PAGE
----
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Josh Lewenberg

TSN Raptors Reporter


TORONTO - Although the Raptors decided it best to take a pass on trade deadline day, there's still an in-house solution to their power forward dilemma, assuming they have the forethought to act on it.

The idea of swapping out starting four-man Luis Scola for Patrick Patterson isn't exactly revolutionary. The job was Patterson's to lose in training camp, before he ultimately lost it, and making the switch back has been a topic of conversation, at least externally, ever since.

As the season goes on, the need for change has become more glaring. If Scola looks like a 35-year-old who is wearing down after 54 games and a busy summer playing for Argentina, it's probably because he's a 35-year-old who is wearing down after 54 games and a busy summer playing for Argentina. The numbers - both basic and advanced alike - reflect it and the eye test should be telling the same story, but not everybody sees it the same way.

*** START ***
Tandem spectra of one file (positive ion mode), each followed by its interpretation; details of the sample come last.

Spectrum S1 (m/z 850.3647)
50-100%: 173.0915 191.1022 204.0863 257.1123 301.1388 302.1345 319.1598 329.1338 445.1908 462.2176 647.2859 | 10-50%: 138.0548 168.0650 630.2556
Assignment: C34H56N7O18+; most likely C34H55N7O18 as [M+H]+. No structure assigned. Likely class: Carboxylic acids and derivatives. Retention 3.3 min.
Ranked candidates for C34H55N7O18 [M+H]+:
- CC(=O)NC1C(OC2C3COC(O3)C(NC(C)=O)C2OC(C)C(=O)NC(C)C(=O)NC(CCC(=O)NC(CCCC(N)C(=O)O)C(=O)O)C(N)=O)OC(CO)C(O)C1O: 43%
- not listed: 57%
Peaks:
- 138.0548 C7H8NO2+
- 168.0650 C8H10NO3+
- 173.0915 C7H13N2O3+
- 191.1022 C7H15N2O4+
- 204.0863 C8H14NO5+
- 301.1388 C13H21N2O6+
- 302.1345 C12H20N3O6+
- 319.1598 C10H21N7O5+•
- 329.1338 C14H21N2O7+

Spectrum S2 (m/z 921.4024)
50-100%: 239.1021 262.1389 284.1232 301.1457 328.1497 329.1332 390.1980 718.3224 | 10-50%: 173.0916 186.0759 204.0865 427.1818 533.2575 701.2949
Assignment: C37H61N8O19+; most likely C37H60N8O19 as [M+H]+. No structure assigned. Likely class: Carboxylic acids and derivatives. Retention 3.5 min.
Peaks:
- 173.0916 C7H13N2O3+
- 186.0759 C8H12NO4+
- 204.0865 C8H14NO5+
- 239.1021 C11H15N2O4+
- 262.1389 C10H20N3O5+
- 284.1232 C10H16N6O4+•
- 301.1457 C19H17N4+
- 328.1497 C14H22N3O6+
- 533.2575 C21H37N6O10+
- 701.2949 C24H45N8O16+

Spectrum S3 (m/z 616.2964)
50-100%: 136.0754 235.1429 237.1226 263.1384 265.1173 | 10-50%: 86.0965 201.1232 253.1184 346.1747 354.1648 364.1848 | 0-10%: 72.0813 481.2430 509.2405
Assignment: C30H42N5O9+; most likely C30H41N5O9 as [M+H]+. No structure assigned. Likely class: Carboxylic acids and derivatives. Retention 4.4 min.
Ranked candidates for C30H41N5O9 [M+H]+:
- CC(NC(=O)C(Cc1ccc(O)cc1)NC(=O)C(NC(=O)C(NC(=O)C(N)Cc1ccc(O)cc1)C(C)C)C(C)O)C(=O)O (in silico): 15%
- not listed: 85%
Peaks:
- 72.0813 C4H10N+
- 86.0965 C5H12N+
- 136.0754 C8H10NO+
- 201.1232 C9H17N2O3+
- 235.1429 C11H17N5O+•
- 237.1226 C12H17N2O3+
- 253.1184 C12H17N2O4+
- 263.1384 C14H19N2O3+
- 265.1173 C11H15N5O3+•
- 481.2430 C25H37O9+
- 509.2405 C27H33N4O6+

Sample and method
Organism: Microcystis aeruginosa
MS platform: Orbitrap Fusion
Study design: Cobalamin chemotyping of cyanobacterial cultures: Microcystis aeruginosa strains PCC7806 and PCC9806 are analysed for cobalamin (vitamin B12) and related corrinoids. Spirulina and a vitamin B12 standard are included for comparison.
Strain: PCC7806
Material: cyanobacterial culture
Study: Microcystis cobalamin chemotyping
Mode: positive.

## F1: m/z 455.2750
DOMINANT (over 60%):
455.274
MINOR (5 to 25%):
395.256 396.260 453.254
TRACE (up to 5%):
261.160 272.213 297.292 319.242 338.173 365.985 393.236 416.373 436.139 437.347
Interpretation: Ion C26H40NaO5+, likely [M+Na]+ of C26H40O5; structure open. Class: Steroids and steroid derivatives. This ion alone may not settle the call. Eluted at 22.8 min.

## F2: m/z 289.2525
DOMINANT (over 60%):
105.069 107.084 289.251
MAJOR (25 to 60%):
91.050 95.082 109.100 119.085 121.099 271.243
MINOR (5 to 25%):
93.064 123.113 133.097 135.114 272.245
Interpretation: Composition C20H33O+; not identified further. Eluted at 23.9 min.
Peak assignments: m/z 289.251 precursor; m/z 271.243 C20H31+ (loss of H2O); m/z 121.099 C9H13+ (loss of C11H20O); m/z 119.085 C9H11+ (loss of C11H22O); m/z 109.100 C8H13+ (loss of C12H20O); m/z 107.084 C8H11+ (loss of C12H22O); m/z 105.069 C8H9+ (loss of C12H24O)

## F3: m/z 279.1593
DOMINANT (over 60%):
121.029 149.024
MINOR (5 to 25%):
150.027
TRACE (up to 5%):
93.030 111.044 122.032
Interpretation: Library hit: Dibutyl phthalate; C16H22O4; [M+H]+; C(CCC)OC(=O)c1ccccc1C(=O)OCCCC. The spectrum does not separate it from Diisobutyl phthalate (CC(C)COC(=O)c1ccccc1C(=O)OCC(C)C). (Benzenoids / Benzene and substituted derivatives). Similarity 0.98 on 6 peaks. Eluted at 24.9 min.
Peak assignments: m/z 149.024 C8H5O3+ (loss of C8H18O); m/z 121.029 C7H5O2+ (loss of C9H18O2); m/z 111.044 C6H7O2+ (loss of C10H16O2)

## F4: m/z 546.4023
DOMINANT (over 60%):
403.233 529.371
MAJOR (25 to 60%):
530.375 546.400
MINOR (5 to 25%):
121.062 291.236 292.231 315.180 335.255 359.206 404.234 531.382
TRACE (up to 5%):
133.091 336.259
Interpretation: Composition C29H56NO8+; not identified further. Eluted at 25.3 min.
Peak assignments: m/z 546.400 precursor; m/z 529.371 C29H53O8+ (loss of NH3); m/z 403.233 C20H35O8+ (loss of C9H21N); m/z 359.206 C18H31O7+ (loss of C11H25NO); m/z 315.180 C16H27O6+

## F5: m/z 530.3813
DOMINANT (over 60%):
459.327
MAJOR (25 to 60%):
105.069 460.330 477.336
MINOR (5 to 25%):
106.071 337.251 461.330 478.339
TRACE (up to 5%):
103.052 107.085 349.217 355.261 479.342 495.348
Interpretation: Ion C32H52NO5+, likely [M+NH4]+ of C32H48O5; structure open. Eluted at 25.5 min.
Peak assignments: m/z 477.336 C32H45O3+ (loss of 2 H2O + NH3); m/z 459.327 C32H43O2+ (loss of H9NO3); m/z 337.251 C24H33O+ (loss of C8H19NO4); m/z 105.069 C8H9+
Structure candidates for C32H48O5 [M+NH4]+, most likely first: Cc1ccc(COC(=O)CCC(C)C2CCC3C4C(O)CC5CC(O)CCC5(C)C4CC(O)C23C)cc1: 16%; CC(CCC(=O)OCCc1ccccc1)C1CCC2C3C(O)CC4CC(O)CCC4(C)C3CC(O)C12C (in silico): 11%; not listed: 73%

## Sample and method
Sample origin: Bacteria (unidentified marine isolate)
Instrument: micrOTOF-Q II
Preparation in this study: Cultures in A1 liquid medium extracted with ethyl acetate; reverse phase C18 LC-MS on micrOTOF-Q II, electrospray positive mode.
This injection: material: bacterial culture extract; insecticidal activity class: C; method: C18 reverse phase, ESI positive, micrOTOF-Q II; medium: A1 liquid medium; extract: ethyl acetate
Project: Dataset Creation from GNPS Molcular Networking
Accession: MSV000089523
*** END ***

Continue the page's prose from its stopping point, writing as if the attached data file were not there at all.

"No, not at all," said Raptors coach Dwane Casey, asked if he's considered altering his rotation ahead of Sunday's 98-85 win over Memphis. "You say [Scola's] struggling, what is he struggling at?"

"With him, he still gives us something: that experience, that steady hand. Luis is the least of our problems right now."

Outside of his unexpectedly efficient three-point marksmanship, an area of his game that has remained consistent throughout the campaign, his production has dipped across the board. A pleasant surprise early in the season, the nine-year vet was averaging 10.3 points and 6.1 rebounds on 47 per cent shooting prior to Jan. 1. Since then, he's hitting just 40 per cent of his shots and those numbers have fallen to 7.7 and 3.9 respectively. However, the biggest area of concern is on the defensive end. The Raptors are allowing a whopping 113.8 points per 100 possessions with him on the floor in 2016. They're surrendering just 97.5 without him over that span.

With that in mind, many would ask why didn't Masai Ujiri and company try to find an upgrade at the deadline? The answer remains the same: they did try, aggressively in fact, but the asking price for the players on their wish list was too great to justify pulling the trigger. So they didn't and here we are.